This is the anniversary of a pretty unusual moment in the history of human flight: an airplane flew over the English Channel that was entirely powered by its pilot.

It was called the Gossamer Albatross, and it was designed by engineer Paul MacCready, who was a pioneer in nontraditional flight.

It was a pedal-powered plane, and the guy who was pushing those pedals was Bryan Allen, a scientist, hang glider and cyclist.

Allen set out from Folkestone, England on this day in 1979.

The first attempt ended in a crash right after it began, but an hour later, he tried again, and this time it worked, Allen pedaling furiously for 22.2 miles to keep the plane some 10 to 30 feet above the water.

And steering, too; at one point Allen had to change course a bit to avoid clonking into a supertanker.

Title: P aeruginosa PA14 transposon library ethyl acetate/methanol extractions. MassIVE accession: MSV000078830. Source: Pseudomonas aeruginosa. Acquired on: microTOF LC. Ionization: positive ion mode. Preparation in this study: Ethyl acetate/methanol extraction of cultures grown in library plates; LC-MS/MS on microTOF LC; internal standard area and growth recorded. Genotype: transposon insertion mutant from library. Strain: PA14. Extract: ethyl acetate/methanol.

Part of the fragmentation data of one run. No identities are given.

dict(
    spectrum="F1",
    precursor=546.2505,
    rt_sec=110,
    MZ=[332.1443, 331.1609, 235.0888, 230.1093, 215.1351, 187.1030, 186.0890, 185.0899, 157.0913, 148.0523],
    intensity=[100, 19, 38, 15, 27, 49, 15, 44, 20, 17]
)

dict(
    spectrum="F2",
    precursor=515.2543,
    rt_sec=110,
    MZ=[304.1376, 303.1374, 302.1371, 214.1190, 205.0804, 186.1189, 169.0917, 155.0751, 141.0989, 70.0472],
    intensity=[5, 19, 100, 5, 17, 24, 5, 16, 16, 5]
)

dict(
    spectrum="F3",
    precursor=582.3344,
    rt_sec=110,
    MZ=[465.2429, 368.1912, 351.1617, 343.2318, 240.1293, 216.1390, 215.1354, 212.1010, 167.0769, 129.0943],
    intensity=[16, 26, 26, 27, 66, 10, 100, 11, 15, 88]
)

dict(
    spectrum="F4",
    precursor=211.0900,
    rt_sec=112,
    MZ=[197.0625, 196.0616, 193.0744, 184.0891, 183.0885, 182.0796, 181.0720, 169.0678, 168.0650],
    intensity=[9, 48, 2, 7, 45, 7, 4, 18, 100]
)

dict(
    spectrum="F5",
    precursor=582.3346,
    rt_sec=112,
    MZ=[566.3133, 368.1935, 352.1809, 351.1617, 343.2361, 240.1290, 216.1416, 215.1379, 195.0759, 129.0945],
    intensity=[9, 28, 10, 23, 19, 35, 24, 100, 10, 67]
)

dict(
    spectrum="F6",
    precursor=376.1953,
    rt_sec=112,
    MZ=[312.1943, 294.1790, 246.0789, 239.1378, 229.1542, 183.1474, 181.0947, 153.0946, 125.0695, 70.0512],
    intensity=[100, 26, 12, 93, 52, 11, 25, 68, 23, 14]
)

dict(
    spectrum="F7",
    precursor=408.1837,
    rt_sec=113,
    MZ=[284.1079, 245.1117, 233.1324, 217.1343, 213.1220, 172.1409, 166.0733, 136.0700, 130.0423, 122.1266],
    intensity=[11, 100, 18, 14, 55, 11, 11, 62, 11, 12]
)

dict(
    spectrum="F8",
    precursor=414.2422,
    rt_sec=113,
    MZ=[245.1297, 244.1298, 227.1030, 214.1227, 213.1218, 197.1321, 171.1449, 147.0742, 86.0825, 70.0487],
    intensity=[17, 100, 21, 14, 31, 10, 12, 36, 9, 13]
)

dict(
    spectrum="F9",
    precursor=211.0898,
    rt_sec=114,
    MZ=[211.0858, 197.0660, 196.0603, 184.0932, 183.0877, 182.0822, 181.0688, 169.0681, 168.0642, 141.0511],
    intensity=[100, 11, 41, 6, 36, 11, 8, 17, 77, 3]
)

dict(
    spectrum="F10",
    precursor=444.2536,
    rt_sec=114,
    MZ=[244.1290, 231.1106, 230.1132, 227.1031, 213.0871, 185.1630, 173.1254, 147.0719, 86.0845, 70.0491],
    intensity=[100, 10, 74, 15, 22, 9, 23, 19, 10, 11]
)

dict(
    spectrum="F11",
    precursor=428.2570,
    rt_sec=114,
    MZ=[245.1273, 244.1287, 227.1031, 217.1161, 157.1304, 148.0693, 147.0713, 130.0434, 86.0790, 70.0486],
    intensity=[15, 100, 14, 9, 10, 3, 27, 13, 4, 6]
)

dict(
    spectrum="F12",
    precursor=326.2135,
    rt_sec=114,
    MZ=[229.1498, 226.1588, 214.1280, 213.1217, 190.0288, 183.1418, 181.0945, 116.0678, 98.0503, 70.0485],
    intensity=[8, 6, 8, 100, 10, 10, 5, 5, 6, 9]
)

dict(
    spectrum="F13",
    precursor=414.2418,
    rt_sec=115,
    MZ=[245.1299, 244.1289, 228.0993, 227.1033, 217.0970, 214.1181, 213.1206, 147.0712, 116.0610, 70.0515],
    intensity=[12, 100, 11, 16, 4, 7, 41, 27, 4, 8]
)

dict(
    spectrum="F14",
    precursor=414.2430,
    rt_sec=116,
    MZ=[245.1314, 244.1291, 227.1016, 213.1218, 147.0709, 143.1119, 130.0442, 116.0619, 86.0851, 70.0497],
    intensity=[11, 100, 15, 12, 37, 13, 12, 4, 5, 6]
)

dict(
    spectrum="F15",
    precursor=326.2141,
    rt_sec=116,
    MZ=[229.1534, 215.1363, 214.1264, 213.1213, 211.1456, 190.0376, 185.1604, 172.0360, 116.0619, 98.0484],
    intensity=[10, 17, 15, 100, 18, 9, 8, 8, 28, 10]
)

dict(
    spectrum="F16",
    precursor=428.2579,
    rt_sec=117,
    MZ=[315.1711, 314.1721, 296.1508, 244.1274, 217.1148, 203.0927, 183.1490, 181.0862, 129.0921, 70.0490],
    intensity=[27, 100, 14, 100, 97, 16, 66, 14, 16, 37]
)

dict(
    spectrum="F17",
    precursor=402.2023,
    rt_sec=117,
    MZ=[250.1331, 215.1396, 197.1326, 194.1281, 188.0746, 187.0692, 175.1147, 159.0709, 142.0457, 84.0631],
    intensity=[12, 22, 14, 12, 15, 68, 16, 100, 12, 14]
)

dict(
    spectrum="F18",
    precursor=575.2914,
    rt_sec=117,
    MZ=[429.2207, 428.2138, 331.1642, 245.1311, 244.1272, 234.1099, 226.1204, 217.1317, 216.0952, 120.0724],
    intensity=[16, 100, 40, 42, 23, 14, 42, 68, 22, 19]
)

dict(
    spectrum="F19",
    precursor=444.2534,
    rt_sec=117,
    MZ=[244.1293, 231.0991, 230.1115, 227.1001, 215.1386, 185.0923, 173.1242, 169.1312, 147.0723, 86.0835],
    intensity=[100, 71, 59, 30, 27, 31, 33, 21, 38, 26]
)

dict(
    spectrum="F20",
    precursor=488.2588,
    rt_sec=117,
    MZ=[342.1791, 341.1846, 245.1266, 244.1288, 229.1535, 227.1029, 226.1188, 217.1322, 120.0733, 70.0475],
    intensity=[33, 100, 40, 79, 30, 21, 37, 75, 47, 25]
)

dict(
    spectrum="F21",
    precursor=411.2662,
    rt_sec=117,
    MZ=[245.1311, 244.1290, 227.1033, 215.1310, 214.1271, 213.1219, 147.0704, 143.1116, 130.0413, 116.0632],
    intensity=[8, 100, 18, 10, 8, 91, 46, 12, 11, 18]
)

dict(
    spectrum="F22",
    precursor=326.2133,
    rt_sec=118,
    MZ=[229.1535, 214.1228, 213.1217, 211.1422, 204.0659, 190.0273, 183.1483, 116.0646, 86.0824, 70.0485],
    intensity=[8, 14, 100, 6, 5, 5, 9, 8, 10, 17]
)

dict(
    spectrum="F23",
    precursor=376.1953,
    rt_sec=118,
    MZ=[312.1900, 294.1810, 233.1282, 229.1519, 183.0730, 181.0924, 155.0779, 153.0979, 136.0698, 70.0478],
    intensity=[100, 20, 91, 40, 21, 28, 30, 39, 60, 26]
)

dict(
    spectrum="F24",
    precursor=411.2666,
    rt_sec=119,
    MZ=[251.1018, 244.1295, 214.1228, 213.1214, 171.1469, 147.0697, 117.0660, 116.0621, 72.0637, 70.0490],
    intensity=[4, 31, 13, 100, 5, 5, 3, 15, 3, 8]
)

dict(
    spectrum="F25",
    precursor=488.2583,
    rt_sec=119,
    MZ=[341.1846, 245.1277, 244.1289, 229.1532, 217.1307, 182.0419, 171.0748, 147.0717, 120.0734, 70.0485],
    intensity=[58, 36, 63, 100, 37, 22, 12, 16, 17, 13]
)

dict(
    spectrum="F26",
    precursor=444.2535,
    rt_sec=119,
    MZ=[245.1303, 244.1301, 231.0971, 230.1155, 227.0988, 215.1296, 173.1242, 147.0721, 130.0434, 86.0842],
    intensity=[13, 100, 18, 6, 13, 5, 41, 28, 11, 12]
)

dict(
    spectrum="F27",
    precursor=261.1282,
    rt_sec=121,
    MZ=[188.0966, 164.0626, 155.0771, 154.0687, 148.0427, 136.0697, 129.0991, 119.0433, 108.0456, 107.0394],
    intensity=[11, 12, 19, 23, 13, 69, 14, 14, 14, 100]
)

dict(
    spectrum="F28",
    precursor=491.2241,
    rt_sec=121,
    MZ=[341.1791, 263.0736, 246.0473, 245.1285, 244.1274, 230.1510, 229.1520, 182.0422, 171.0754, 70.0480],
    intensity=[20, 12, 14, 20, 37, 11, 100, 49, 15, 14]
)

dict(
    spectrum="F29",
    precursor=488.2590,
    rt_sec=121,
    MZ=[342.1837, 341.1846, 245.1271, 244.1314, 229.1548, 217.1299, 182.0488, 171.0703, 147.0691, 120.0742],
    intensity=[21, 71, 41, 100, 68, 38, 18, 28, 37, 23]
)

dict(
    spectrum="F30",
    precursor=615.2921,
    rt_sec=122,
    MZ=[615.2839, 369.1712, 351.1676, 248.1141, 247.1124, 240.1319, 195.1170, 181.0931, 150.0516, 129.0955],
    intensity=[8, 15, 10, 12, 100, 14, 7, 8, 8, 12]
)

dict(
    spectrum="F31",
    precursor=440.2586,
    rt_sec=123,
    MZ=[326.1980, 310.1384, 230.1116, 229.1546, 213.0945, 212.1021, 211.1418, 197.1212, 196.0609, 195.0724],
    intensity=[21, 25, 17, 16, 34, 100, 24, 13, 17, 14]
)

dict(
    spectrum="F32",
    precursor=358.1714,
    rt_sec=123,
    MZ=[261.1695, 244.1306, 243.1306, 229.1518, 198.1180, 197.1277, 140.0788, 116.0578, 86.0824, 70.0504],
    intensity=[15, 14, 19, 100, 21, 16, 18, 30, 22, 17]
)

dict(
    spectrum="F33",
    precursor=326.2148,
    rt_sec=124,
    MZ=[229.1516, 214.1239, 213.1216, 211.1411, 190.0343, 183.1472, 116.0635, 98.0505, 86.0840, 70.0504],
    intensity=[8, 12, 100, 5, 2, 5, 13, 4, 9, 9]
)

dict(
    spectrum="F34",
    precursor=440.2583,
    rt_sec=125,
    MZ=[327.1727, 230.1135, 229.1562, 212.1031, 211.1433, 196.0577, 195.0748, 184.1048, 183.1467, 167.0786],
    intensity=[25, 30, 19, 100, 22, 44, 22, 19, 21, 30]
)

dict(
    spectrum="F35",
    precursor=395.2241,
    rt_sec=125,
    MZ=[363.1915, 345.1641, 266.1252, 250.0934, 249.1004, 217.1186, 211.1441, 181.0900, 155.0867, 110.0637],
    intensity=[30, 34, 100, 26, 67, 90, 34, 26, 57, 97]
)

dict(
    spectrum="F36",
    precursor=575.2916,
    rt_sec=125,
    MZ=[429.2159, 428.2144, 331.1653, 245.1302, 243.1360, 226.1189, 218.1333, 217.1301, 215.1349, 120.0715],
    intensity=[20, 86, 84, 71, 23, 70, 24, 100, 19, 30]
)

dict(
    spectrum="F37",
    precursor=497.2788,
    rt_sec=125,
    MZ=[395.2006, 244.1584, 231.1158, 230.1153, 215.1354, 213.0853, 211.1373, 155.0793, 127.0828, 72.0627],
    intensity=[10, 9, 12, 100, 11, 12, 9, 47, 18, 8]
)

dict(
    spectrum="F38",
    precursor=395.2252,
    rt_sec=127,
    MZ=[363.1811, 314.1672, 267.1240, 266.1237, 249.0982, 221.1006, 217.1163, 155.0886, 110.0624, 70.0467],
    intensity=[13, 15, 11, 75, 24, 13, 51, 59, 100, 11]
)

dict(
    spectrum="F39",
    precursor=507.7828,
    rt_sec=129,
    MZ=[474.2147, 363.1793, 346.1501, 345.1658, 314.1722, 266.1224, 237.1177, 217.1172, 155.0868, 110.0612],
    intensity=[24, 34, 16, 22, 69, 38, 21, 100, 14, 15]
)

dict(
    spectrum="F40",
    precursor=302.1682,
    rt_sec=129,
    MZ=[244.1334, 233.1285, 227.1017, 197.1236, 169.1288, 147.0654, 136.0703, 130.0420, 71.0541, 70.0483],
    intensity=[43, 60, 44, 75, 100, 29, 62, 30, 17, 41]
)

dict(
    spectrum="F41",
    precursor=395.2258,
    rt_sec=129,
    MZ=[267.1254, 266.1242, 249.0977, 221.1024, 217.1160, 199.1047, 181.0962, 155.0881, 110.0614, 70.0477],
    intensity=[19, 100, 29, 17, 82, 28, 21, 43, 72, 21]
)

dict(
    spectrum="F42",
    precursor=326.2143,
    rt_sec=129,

It took two hours and 49 minutes to fly the Gossamer Albatross to Cap Gris Nez, where well-wishers were waiting with champagne.

One wing of the plane sustained some damage during the landing, but all in all, the flight had surpassed expectations.

Even Allen’s, who said, “It wasn’t as tough as we expected. It only seemed that way when I was only halfway across the Channel.”

The Gossamer Albratross weighed about 60 pounds, a pretty light plane, but then there’s the Antonov An-225 which weighs in the hundreds of tons.

The YouTube channel Ross’s Aviation World posted a video of this plane taking off, which is like watching a small country get airborne.

Pedal-Driven Plane Flies Channel (Washington Post)

Gossamer Albatross’ famed flight 33 years ago today (Hartford Courant)

Good Lord: Watching The World’s Heaviest Aircraft Take Off (Geekologie)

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Photo by European Space Agency via Flickr/Creative Commons